Sunday, August 19, 2012

Review: The Treachery of Beautiful Things by Ruth Frances Long

Hardcover, 384 pages
Published August 16th 2012 by Dial Books

The Treachery of Beautiful ThingsA darkly compelling mix of romance, fairy tale, and suspense from a new voice in teen fiction

The trees swallowed her brother whole, and Jenny was there to see it. Now seventeen, she revisits the woods where Tom was taken, resolving to say good-bye at last. Instead, she's lured into the trees, where she finds strange and dangerous creatures who seem to consider her the threat. Among them is Jack, mercurial and magnetic, with secrets of his own. Determined to find her brother, with or without Jack's help, Jenny struggles to navigate a faerie world where stunning beauty masks some of the most treacherous evils, and she's faced with a choice between salvation or sacrifice--and not just her own.

(provide by GoodReads) 

It's not too often that when I stop to take a short break from reading, glancing at the cover as I close the book, that I actually think to myself "what an appropriately titled book." It is about just that: the treachery of beautiful things. That being said, this book also has couple things to one-up other faerie books: it is not corny and it starts immediately. No random and useless character development here. For example, Jenny introduces the reader to her parents within her own thoughts, but in a way where it develops her character (not the other way around). One thing I particularly liked was that the main character was not immune to getting hurt. Bad things happen to Jenny, giving the story an overall dark feel to it. I've read other books where the character ends up in faerie land, has something terrifying and awful happen, and then ends up with barely a scratch in the end. It's simply unrealistic.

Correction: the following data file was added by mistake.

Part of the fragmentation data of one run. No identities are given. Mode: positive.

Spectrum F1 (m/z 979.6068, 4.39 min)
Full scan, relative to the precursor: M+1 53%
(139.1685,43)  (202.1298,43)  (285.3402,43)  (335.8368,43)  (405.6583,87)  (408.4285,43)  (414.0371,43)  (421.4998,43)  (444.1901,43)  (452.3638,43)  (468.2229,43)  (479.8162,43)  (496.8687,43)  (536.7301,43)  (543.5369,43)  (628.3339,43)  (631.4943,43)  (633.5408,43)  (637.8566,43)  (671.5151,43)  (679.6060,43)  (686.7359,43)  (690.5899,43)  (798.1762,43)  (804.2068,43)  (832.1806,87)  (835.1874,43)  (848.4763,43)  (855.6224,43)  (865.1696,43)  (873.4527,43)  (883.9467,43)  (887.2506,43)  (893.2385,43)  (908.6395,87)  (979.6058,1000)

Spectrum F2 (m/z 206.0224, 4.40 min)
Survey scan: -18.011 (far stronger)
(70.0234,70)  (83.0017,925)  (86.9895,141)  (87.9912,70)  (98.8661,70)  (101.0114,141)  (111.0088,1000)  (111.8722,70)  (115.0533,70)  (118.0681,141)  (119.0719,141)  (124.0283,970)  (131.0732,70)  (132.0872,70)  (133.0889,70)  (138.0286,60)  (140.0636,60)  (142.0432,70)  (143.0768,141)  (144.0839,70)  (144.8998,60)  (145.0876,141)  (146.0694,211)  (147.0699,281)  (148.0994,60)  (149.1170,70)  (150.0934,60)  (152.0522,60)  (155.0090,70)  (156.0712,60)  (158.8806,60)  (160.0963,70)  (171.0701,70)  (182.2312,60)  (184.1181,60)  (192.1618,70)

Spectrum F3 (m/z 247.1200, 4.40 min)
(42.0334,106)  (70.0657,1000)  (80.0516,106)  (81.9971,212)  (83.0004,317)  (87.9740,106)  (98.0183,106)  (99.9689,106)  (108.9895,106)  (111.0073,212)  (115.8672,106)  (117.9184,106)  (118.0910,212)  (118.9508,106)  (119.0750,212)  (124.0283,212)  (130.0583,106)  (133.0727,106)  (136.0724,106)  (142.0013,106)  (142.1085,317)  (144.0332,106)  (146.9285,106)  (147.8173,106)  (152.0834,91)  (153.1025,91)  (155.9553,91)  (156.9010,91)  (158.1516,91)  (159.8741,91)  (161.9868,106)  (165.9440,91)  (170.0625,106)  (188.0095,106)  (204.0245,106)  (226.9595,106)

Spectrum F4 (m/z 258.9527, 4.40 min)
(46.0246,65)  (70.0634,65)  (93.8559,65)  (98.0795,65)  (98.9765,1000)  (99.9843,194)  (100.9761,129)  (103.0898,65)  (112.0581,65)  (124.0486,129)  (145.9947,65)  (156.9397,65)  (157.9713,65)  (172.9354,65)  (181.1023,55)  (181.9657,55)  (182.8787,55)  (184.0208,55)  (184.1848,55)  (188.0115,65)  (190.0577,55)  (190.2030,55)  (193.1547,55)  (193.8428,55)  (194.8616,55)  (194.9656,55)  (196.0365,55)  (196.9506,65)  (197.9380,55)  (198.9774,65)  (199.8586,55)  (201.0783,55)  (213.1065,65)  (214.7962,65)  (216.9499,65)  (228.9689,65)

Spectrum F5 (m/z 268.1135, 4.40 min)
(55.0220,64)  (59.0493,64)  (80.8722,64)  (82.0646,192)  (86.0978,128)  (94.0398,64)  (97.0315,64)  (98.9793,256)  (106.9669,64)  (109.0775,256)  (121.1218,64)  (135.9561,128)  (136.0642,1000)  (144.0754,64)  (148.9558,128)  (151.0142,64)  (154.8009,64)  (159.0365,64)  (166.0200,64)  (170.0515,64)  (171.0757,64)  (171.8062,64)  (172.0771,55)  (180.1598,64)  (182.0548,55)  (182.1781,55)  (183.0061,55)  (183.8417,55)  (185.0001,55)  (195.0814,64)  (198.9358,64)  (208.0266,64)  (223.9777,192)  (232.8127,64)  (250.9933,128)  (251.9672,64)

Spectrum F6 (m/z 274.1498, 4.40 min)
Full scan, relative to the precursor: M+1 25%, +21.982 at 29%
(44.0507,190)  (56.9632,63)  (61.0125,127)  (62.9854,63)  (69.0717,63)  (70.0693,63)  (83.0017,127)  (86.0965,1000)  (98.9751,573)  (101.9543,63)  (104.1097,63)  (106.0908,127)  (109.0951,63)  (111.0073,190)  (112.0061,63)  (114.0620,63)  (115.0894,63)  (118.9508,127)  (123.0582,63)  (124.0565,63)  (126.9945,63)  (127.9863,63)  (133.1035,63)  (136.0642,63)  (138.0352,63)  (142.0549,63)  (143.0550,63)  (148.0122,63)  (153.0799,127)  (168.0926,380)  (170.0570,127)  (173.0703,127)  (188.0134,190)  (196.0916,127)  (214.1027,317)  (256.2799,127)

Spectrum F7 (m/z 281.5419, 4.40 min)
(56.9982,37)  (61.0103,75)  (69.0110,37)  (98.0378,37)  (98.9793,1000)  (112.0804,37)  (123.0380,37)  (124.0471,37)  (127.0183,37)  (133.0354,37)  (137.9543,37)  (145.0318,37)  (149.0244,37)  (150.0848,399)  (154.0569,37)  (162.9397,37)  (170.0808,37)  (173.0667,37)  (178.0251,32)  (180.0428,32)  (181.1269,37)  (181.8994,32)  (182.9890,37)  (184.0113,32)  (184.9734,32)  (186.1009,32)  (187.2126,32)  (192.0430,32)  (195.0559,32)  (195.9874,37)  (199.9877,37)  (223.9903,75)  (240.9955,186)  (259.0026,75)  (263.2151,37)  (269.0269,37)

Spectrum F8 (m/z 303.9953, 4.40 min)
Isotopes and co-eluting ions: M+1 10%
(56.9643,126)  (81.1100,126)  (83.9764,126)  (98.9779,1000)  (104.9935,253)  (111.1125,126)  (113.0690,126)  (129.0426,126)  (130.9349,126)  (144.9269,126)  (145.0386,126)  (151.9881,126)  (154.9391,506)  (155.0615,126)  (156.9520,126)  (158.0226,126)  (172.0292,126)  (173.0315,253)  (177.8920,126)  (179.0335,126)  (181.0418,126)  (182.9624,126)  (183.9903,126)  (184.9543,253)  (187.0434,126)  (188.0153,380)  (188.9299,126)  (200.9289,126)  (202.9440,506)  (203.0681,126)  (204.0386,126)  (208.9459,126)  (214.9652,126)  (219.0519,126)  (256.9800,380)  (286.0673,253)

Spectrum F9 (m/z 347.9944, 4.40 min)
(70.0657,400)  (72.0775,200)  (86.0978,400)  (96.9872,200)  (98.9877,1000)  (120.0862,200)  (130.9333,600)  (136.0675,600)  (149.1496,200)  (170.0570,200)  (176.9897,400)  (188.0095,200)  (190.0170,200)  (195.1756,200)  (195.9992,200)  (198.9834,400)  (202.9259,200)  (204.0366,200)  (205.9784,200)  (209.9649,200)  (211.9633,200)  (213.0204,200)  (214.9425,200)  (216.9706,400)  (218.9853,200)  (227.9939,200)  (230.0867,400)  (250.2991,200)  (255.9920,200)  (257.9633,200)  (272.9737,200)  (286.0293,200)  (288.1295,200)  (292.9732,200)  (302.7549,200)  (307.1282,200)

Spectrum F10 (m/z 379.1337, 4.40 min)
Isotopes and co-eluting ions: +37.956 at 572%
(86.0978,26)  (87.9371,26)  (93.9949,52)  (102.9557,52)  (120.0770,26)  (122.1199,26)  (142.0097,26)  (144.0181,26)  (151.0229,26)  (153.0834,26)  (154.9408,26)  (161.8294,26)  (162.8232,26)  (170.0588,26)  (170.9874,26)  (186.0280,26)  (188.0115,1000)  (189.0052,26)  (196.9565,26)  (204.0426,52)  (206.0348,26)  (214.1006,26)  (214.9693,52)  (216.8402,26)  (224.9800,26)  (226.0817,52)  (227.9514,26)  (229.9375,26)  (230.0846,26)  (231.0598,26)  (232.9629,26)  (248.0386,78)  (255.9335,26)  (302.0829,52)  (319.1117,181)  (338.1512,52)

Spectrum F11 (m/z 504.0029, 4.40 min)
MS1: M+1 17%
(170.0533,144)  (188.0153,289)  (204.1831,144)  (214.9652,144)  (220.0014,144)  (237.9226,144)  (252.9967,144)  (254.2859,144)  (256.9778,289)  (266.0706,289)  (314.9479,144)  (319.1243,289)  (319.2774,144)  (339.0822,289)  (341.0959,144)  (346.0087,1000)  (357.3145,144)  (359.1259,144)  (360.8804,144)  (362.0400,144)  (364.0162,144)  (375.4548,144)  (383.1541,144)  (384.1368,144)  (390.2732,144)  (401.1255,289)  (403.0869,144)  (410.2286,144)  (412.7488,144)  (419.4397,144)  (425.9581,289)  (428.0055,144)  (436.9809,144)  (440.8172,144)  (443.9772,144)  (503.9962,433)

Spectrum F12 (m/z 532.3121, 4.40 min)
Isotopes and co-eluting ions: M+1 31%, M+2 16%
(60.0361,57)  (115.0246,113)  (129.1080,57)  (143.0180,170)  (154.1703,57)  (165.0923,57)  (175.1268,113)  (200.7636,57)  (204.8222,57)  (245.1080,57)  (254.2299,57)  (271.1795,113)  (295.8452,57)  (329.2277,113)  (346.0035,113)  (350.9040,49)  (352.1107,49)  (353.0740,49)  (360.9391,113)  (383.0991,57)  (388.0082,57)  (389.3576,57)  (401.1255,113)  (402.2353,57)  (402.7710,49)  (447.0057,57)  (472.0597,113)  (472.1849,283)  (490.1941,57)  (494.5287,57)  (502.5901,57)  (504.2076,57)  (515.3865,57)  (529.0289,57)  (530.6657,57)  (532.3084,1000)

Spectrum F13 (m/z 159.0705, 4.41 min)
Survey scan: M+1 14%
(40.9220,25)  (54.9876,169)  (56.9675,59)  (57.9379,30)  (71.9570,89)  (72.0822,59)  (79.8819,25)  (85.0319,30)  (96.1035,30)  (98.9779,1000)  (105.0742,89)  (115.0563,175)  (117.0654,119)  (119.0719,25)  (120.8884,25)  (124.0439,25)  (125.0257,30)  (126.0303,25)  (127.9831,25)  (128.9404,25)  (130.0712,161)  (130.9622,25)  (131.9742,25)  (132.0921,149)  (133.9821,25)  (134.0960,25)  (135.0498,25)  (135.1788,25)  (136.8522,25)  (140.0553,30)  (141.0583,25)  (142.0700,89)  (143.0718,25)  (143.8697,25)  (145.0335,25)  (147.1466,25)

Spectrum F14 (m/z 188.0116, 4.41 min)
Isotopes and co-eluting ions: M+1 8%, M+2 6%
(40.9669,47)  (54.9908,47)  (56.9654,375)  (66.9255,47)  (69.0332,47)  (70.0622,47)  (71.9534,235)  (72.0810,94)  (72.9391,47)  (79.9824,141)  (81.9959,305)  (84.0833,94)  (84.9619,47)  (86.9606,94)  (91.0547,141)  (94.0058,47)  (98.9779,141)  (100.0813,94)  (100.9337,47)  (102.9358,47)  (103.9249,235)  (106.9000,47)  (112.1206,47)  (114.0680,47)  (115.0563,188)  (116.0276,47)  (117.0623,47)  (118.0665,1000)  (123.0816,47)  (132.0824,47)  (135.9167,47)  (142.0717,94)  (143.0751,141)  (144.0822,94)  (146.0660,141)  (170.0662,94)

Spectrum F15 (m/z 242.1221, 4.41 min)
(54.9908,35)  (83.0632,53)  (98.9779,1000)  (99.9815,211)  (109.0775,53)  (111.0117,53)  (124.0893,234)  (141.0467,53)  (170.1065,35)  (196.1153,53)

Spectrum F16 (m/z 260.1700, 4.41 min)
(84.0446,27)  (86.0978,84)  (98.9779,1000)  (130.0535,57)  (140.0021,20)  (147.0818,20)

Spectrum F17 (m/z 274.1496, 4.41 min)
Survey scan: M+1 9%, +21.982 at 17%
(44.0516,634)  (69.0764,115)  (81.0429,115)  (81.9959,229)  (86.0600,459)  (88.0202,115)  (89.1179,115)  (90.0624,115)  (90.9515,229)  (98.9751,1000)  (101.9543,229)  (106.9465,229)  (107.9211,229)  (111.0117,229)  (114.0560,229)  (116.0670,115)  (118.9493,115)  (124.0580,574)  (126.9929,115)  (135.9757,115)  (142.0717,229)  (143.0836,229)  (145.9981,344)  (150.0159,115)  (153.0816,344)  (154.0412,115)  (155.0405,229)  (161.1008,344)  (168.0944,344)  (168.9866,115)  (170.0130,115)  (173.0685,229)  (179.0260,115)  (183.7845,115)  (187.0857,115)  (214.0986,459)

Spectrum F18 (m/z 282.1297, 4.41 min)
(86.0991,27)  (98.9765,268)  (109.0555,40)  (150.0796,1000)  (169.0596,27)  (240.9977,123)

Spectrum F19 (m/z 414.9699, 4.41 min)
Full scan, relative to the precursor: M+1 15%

That being said, there are a few things to keep in mind. There are two types of stories: ones that advance because of the characters and events that follow their actions, and those that are propelled by events with the characters adapting and reacting to these events. This book was the later. We are more used to character based stories, so this has a different (refreshing, for some) formula. However, with the characters constantly reacting, the romance part of the novel didn't feel as real. With them constantly reacting, where was there room for feelings to grow? I felt that aspect was under developed.

If you are looking for a great love story with happy faeries thrown into the mix, look elsewhere. But if  evil faeries are your thing (or you're not quite sure if they are) and you want a different kind of faerie tale (with some old English lore thrown in), this will be a great book for you.

Final Thought: 6 out of 8 toadstools
Review also available on GoodReads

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